Half of the world's population is currently offline, and COVID has further widened the digital gap. Providing more than three billion people with affordable, reliable internet access sounds like a no-brainer, but the devil is in the details. Who'll pay for it, how do we measure success, who should be on board, and what are the potential benefits?Several experts weighed in during a Global Stage virtual conversation hosted by GZERO Media in partnership with Microsoft during the 76th UN General Assembly, moderated by the UN's Melissa Fleming.
Vickie Robinson, head of Microsoft's Airband Initiative to expand broadband access throughout the developing world, what's really important is for the internet to be accessible, not necessarily free. The problem, she explained, is that it costs money to build and maintain networks, so no costs for end users could have unintended consequences. Instead, Robinson would focus only on giving access to people who really need it and can't afford to be online.
Make Internet Affordable, but Not Free for All | Global Stage | GZERO Media youtu.be
Even developed countries have their own problems getting everyone online. Jessica Rosenworcel, acting chair of the US Federal Communications Commission, said that mapping the real state of America's broadband access is currently flawed because a single subscriber in a rural area doesn't mean everyone is online. Until the US comes up with a better way to show who actually has internet access and who doesn't, the problem will likely never be fixed.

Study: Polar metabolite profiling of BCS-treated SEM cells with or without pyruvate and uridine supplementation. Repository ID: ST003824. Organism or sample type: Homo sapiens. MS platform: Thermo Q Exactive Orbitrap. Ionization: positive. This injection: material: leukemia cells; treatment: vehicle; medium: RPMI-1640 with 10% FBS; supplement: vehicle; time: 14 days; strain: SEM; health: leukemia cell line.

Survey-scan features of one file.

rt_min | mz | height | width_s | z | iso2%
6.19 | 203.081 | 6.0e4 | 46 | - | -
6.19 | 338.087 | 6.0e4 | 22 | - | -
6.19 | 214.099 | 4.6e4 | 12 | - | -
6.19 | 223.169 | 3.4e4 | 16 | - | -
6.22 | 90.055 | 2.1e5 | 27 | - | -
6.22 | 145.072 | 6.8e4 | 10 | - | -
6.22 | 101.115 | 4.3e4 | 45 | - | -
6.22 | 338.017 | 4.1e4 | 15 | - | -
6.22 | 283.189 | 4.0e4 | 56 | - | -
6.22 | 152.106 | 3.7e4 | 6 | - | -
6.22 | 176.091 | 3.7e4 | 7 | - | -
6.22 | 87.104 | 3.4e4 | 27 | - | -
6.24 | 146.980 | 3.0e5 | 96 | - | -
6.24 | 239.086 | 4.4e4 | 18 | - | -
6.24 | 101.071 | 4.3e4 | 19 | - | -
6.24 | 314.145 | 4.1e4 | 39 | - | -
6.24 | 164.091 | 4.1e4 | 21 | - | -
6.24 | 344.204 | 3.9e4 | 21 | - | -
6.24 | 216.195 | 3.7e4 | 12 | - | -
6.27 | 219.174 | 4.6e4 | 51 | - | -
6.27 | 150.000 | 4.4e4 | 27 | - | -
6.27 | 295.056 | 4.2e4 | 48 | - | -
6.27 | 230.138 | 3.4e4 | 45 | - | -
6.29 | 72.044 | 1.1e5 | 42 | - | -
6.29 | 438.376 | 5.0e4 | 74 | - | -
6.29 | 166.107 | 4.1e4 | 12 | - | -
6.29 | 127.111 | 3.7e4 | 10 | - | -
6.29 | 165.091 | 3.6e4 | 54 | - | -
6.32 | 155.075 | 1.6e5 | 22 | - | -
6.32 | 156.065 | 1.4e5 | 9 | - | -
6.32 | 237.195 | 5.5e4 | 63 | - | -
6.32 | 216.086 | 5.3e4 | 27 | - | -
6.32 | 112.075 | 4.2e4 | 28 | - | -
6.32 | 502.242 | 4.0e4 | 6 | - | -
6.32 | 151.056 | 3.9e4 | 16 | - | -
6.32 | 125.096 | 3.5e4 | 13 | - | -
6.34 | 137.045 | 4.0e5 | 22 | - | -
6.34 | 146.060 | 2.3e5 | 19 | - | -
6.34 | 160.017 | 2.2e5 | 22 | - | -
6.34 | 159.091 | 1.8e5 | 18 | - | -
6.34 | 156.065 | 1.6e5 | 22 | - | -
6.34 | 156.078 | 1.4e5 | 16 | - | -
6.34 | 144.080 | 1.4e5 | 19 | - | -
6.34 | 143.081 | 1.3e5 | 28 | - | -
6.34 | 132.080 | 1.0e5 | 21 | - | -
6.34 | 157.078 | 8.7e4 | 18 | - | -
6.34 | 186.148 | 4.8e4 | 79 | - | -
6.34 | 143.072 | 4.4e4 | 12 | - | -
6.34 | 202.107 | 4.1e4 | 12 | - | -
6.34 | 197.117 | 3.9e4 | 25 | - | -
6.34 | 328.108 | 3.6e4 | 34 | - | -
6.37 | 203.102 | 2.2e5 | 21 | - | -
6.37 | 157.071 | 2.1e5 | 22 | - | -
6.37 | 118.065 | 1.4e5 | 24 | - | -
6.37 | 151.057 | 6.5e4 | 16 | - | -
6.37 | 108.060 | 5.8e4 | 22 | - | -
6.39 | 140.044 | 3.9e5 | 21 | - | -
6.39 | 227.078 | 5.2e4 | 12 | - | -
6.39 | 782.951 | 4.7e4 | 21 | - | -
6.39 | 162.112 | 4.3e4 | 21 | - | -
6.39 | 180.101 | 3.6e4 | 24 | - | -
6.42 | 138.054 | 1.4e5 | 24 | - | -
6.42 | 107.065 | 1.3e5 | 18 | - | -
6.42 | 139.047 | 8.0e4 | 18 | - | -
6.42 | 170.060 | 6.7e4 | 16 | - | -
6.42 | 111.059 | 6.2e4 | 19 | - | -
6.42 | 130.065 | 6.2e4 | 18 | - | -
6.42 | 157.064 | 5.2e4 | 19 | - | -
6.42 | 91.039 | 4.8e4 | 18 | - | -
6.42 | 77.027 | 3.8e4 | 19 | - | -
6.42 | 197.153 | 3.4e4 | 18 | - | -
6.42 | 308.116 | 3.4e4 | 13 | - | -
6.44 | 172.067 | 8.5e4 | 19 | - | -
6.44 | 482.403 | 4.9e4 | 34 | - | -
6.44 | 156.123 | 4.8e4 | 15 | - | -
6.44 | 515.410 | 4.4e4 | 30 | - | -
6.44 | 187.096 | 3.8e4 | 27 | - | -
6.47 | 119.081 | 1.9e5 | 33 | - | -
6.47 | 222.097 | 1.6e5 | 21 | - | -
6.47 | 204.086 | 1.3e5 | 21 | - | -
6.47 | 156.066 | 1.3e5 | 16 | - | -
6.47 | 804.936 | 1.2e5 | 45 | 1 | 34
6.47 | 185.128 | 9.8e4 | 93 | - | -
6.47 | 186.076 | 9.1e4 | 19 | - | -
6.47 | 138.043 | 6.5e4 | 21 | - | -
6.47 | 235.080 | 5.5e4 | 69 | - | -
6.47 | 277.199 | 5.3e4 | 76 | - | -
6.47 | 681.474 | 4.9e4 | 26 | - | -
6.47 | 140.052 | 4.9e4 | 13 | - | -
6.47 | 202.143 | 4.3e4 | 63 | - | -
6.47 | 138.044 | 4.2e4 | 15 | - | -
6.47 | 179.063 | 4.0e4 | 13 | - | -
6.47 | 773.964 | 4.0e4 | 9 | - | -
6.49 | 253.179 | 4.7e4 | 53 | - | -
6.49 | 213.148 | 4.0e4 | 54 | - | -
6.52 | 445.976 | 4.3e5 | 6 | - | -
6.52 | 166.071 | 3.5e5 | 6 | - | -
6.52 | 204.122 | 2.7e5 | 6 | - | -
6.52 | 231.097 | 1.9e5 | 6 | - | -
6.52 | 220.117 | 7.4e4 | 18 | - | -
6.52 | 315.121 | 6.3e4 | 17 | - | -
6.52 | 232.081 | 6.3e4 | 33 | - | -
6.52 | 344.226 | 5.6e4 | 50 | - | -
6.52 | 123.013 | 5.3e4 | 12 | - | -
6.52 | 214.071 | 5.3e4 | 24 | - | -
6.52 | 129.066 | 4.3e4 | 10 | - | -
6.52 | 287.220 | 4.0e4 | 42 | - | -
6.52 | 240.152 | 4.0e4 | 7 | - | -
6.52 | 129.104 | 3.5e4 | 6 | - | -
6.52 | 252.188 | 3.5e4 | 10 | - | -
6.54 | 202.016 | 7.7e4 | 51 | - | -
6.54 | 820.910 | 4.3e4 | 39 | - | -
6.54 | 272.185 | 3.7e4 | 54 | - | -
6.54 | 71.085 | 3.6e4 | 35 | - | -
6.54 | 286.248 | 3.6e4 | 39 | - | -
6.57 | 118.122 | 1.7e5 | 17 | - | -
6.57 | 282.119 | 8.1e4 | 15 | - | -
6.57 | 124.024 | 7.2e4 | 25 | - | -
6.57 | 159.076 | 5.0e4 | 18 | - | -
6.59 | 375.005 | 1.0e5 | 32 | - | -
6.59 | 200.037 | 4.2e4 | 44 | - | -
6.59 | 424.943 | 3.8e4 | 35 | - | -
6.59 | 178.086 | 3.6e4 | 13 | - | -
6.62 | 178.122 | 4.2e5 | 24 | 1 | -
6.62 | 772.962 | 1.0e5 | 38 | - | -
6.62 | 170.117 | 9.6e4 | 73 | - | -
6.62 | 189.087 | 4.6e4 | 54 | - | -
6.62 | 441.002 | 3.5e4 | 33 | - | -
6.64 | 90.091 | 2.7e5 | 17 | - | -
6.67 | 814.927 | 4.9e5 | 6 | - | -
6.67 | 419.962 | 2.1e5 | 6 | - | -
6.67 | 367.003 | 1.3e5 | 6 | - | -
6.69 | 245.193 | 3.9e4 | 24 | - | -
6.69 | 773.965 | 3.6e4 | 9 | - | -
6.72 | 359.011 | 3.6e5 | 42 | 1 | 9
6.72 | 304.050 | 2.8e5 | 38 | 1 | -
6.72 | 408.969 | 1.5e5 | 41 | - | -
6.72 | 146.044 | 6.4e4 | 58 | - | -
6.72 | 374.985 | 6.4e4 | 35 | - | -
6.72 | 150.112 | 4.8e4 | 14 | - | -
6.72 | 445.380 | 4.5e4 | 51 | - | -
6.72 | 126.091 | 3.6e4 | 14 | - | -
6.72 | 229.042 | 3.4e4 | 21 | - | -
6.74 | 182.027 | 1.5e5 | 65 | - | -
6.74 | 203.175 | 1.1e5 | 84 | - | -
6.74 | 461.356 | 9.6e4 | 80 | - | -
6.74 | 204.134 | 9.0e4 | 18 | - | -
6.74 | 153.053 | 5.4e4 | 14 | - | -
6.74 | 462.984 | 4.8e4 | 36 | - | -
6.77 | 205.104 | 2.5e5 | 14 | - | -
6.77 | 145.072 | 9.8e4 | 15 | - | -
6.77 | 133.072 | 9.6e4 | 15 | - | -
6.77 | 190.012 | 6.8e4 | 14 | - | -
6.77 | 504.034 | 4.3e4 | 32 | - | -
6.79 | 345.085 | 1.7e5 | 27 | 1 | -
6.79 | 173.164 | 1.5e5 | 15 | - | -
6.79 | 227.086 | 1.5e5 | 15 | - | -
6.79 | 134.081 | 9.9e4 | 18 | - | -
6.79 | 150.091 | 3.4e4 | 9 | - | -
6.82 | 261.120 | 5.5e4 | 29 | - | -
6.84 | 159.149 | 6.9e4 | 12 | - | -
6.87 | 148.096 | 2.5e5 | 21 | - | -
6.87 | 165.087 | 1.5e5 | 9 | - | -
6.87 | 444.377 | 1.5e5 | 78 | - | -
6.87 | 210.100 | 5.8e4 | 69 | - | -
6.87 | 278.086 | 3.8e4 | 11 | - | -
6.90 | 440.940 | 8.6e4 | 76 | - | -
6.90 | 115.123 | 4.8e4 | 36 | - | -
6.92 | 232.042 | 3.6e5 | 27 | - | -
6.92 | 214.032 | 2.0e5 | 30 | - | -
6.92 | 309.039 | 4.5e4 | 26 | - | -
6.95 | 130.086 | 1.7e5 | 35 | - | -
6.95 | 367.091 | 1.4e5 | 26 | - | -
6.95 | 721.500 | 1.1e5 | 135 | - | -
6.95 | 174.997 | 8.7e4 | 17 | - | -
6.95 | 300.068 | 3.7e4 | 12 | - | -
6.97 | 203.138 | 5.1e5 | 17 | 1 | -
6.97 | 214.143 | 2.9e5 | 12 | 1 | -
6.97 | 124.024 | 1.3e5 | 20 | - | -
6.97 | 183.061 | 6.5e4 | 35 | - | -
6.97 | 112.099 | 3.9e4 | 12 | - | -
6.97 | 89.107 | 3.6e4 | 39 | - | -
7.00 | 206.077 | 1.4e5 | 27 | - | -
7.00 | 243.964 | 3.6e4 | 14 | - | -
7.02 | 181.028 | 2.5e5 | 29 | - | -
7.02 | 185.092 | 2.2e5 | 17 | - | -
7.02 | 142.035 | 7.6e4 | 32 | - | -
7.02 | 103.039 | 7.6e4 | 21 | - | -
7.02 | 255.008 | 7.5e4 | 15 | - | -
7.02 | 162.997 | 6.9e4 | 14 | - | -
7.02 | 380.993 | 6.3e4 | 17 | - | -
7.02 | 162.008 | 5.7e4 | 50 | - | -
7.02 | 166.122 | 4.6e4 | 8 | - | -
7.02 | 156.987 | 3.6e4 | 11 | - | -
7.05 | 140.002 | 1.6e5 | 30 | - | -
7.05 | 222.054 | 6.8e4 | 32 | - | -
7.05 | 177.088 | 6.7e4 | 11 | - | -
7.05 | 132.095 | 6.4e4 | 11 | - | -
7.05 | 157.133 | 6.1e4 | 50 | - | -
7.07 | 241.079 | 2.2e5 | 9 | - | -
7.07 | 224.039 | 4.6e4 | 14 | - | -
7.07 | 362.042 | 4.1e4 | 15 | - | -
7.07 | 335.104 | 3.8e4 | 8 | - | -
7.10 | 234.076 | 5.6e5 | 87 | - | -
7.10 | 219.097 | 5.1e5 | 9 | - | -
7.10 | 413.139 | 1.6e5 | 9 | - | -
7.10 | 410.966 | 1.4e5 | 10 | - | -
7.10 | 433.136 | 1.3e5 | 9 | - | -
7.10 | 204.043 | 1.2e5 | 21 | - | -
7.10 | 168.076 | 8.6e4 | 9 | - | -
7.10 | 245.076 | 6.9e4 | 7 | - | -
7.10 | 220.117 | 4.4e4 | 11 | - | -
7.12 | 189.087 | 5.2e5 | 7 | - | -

We'll Never Fix America's Internet Without Measuring Access Properly, Says FCC Chair | Global Stage youtu.be
Then there's another important question: whose responsibility should it be to bridge the "digital Grand Canyon" of exclusion, asthe UN refers to the digital divide? For the International Communications Union's Doreen Bogdan-Martin, the only way is to get all concerned parties — the UN, governments, international institutions, the private sector, and civil society — to work together.
How can we bridge the "digital Grand Canyon"? | Global Stage | GZERO Media youtu.be
If everyone who needs access to the internet gets it, the world's least-connected continent — Africa — could benefit tremendously. Eurasia Group's top Africa analyst Amaka Anku explained that getting all Africans online could spur economic growth by formalizing the informal sector, which is very large and hard to tax, as long as African governments help out by cutting red tape for investment.
Want Africa to Grow? Get People and Businesses Online: Africa Expert | Global Stage | GZERO Media youtu.be
Stay informed about further Global Stage discussions: sign up for updates and reminders about GZERO Media's events.